Racial Identity

Young white men, Jews, Italians, Irish, Hispanic, never have to fret much about their racial character. In these times, perhaps always so, young blacks were forced to dwell on the steps to be taken on the wavy line of their existence, of going along or burning down, and this was no time to be neutral. In this regard, where had Frazier failed the test, a young kid run out of town by his mother in fear for his life, while the young Ali, understandably, sucked and slurped the big orange of the Louisville rich and fingered the laurel wreath of the wide recognition from hometown whites? Move back three decades, and Frazier had a ring DNA similar to that of Joe Louis , self effacing, reticent , and worshiped by all blacks . Long after his career , he would ask say on the subject of Ali: "I don't believe in the separation of the races." Where, then, was the justice? "There aint none," Frazier said. "Not for me. It eats at me, but I dont let on and I dont forget. He uses his blackness to kick up stir, get people excited, maybe convince him self of something, then he's gone. He thinks no hurts left behind. What he ever do for people but give them a lot of silly words?"
He added: "He's no martyr. The heroes are them kids with their pieces of body all over Vietnam, a lot of poor blacks. I don't care about his draft thing. His politics. His religion But he aint no leader of anything. He stop the war? How do people buy his ****?

Yank Durham

Well fed lawyers with intricate traps in their attache cases who saw big money in boxing were up ahead and lay in wait; boxing was a double breasted suit. Fighers were properties, managers had become hirelings,
but yank Durham thought of Frazier as his own, so what if Cloverlay had his contract, merely a matter then of insufficient funds. He had been there through his ring infancy, he had his heart and mind, had hacked his way through all the nonbelievers. He had and his trainer Eddie Futch, had gone first class with the fighter, did things the right way, produced a machine as carefully as he used one of his old welding torches. Yank had got his chance, too and proved he was more than just an amateur who specialized in turning street layabouts into prelim boys. He was a cagey old schemer, but not the like most o the pickpockets on their way out; he had a trust and, though soaring in a fantasy present, the future intruded on the edge of consciousness. If Joe won, then, maybe, there was a fight or two left in him. If he lost, he'd have to set him down, close him down, it wouldn't be easy. Fighters like Joe climbed to the top out o breathtaking will, got there inch by inch, leaving mounting pain on each rung. he' have enough money to quit. Yank didnt want him hurt, he qas not a fighter of longevity. He knew Ali was going to be a mean night. Too mean, the kind of fight that might cut Joe to a scrap. and he'd have to shut him down.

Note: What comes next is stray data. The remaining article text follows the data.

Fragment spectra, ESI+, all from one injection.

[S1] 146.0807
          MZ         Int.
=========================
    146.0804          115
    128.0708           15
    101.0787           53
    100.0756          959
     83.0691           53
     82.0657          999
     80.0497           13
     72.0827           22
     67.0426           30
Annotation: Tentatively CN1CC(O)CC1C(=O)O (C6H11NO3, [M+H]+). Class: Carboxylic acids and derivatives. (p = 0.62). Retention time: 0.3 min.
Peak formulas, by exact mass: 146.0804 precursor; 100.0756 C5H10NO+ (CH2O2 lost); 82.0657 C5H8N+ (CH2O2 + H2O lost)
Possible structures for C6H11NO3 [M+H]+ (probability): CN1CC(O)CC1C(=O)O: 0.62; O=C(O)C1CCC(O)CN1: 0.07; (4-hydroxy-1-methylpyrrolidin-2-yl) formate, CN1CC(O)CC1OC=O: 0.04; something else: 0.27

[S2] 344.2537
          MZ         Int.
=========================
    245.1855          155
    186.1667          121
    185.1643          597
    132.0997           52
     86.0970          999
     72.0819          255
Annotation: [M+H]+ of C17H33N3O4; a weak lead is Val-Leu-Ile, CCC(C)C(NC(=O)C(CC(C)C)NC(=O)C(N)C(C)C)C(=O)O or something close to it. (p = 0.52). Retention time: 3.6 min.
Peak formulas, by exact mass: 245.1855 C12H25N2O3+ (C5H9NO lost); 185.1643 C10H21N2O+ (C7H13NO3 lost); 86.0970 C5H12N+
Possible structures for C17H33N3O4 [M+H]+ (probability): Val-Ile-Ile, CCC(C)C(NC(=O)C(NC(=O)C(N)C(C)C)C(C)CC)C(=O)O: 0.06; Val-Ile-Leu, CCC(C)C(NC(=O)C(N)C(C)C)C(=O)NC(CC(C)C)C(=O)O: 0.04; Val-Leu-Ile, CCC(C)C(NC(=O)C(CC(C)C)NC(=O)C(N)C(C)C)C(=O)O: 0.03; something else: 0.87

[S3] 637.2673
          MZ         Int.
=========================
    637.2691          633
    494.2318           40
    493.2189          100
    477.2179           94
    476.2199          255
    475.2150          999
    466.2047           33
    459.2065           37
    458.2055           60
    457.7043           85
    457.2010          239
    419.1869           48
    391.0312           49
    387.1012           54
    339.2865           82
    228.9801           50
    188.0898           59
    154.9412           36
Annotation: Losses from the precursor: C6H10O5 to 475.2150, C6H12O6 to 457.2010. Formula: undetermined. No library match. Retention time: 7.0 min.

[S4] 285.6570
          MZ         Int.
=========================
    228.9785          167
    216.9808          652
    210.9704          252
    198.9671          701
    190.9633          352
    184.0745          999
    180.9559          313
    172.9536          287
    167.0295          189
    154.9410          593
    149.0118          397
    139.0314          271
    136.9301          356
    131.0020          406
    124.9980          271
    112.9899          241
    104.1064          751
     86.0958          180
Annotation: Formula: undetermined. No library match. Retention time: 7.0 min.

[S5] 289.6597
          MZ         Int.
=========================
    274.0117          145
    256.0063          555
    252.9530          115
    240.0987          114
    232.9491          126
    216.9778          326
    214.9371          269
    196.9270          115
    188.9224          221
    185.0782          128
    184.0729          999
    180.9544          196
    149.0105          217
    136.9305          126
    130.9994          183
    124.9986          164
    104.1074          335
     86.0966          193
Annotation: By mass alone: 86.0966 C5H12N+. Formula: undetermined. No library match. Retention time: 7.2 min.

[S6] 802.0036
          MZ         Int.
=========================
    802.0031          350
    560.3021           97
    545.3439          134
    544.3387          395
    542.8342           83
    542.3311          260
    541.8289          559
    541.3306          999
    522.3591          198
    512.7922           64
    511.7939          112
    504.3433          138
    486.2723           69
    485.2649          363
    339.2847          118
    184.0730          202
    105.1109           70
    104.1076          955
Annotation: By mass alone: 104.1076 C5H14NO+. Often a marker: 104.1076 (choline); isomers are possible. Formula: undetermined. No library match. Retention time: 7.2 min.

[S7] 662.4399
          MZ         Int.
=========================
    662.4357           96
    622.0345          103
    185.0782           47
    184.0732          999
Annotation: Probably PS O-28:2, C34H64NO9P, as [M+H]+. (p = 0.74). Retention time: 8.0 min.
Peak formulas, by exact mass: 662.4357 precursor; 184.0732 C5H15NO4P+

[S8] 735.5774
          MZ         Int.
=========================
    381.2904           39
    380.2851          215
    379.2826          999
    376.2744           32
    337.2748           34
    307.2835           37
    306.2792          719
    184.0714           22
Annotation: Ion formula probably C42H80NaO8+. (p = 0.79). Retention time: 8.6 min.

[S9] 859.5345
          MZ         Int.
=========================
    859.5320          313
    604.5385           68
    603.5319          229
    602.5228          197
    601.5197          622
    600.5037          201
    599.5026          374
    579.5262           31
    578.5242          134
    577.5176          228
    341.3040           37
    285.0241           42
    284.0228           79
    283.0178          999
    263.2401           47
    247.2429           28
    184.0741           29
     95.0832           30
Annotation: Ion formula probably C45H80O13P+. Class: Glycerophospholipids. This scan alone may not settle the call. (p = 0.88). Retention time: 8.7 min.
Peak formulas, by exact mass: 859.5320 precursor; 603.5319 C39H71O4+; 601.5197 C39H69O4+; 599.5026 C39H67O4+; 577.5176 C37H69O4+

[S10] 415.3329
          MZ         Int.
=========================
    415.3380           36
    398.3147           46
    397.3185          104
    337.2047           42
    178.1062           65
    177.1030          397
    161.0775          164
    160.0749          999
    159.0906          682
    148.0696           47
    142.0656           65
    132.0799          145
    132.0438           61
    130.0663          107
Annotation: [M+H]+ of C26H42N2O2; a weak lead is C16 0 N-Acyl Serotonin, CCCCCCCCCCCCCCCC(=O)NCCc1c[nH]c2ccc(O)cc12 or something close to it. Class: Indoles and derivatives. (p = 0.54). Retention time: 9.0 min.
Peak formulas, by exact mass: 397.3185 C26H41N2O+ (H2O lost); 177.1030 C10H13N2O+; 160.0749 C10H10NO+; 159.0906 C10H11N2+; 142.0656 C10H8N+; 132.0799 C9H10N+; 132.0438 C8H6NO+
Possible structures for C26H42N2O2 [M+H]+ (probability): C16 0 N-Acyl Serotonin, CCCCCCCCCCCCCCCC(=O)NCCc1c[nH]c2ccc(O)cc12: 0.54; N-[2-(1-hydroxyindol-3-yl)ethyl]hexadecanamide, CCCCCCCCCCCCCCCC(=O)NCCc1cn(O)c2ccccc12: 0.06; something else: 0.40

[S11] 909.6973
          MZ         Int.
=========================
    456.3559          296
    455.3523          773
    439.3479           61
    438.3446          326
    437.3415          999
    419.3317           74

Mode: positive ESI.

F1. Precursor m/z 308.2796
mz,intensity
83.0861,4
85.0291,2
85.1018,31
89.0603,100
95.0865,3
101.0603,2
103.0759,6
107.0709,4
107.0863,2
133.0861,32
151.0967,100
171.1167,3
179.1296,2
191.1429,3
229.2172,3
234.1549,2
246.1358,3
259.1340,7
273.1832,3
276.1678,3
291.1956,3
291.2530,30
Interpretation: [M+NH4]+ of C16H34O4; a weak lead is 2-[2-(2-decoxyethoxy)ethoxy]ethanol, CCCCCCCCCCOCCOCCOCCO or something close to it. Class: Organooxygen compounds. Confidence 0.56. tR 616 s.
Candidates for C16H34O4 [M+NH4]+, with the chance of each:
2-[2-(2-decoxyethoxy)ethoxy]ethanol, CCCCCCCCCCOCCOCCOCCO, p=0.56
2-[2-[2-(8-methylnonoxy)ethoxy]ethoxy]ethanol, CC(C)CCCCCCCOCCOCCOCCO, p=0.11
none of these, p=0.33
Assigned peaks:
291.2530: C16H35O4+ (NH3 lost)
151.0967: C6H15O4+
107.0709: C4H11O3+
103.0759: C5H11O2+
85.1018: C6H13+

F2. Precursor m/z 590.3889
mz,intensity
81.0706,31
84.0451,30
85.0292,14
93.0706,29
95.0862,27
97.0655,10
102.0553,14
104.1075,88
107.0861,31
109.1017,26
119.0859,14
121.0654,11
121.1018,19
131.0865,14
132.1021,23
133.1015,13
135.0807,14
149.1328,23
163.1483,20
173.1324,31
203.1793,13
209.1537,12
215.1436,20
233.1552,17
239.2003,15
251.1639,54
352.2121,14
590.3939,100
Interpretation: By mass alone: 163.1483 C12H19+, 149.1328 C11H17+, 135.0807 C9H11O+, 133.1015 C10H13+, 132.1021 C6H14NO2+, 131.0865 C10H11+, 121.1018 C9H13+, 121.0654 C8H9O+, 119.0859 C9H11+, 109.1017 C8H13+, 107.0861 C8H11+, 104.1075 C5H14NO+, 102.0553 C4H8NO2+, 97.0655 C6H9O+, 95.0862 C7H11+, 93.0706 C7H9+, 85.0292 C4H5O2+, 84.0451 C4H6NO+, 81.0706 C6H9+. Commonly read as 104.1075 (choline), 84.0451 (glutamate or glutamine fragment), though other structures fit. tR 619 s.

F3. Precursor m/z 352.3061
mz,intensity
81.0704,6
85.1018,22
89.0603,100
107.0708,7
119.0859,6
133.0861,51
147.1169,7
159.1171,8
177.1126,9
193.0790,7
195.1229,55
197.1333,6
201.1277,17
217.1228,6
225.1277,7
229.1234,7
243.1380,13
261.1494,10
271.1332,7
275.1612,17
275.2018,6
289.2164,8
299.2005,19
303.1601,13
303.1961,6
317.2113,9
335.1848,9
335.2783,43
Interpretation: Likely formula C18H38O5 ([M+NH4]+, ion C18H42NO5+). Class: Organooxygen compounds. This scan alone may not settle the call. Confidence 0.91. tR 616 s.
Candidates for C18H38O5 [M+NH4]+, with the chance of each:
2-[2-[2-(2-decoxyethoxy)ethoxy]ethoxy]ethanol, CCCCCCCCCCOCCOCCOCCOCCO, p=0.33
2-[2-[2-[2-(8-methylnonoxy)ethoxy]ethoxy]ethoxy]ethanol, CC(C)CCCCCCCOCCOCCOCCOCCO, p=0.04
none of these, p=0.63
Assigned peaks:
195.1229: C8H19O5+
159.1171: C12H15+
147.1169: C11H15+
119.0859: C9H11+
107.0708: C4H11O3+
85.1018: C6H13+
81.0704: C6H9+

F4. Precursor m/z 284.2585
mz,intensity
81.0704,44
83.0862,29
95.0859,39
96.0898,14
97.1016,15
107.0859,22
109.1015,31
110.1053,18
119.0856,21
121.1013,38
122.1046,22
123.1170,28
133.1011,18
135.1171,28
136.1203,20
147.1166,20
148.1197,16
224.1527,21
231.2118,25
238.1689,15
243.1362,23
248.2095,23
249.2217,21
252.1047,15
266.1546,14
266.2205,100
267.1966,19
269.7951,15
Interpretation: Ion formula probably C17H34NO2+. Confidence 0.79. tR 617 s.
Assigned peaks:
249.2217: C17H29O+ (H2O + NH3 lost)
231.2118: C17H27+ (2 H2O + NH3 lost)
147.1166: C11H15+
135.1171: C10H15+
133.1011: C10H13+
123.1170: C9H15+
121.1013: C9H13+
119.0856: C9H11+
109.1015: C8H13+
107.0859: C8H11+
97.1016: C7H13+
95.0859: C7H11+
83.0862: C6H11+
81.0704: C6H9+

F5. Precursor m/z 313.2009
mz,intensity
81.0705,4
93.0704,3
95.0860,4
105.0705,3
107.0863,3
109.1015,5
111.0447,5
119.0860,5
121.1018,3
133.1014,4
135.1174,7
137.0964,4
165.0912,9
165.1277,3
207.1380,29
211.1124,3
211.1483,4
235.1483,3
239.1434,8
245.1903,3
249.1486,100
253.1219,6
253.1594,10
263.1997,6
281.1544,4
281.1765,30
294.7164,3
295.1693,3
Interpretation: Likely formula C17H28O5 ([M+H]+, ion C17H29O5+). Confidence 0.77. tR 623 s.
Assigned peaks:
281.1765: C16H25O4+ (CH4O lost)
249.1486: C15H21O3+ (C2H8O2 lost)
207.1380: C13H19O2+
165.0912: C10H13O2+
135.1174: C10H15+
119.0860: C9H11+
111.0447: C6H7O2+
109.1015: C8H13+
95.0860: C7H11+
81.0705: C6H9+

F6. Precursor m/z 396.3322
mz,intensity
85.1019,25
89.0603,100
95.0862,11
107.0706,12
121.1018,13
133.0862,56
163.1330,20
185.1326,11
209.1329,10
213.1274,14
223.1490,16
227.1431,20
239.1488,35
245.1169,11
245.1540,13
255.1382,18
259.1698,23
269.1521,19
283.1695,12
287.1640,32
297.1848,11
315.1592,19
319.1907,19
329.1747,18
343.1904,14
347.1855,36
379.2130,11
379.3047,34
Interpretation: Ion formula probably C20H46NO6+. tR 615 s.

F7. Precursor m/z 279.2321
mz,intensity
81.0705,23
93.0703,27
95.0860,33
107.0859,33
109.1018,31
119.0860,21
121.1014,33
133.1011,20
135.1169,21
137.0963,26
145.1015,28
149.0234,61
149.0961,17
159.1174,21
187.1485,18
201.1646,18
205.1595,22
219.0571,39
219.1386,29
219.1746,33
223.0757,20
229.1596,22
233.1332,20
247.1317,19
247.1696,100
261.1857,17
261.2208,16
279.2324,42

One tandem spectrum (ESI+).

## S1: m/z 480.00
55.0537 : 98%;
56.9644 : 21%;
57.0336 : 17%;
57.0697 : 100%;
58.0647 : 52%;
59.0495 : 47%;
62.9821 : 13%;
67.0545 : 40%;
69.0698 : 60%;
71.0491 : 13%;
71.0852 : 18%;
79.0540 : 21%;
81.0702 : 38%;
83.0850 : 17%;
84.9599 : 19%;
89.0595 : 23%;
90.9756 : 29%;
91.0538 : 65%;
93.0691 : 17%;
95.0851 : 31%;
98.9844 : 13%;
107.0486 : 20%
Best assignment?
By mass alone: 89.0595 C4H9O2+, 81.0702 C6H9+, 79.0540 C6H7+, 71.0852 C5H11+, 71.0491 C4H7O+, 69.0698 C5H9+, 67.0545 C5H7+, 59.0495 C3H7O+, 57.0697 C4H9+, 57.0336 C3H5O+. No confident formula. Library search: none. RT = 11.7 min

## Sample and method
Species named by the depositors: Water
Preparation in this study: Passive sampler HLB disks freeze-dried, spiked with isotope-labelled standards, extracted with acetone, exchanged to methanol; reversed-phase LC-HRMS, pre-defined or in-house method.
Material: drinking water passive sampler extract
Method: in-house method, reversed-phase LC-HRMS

his nerves, he said, jumped at the sad prospect.

Toney616
05-30-2011, 07:27 AM
The Fight

When Frazier broke camp five detectives rode shotgun with him to New York, underlining how serious they had taken the many death threats to the fighters life. Joe didn't say much, said one, and he "looked so distant we joked that he was sitting there waiting for us to give him the menu for his last meal."

There were only a handful of people in Frazier's room, Durham, Futch, an assistant, Les Peleman, and a Philly cop bodyguard. Joe was gloved and ready. Durham took him to the far corner of the room, put his hands on his shoulders, looked him straight in the eye and in his signature voice said: "Well, we're here. I want you to know what you've done, boy. There will never be another Joe Frazier. They all laughed. You got us here. There's not another human who ever lived. I'd want to send out there, not even Joe Louis. Win tonight, and the road will be paved with gold.

Joe knelt in the corner of the room and prayed aloud: "God, let me survive this night. God protect my family. God grant me strength. And God...allow me to kick the **** out of this motha****er!."

http://assets.nydailynews.com/img/2009/06/12/gal_msg-ali-frazier-71.jpg

The decision was unanimous Frazier raised his hands in victory thanked the Lord, and with a bloody mouth sneered at Ali," I kicked your ass." Referee Arthur Mercante thought it was the most vicious fight he had ever seen. Mark Kram calls it the most skillful. And by all accounts, it was the most dramatic. "I was twenty seven years old, and there would never be another night like it in my life,"
"It was wild," Les Peleman said. "He was still out there in the ring. "Tears ran down his face as he kept walking in frantic circles, shouting:" "I want him over here! I want him to crawl to my feet! Crawl, crawl! He promised, promised me! Crawl to me crawl! Why aren't you here?" Durham embraced him.


A more just world would have celebrated Frazier a the "Cinderella man" of his era:the so twelfth child of a rural Gullah family, who highlighted it out of the South on his own at age fifteen, developed his superior strength hauling carcasses in a slaughterhouse, and prevailed over a more privileged, more popular, more physically gifted opponent through an iron iron display of will not seen before or since.
From the beginning, however, careful observers knew that the story want going to play out like that way. "Joe's such a decent guy," veteran trainer Futch said of Frazier before the fight, "but when he beats Ali, Joe is going to be to go down as one of the most unpopular black champions of all time." Futch was right a s rain.

Next:

A Joe Frazier fan goes to watch the fight
http://www.boxingscene.com/forums/showthread.php?t=484945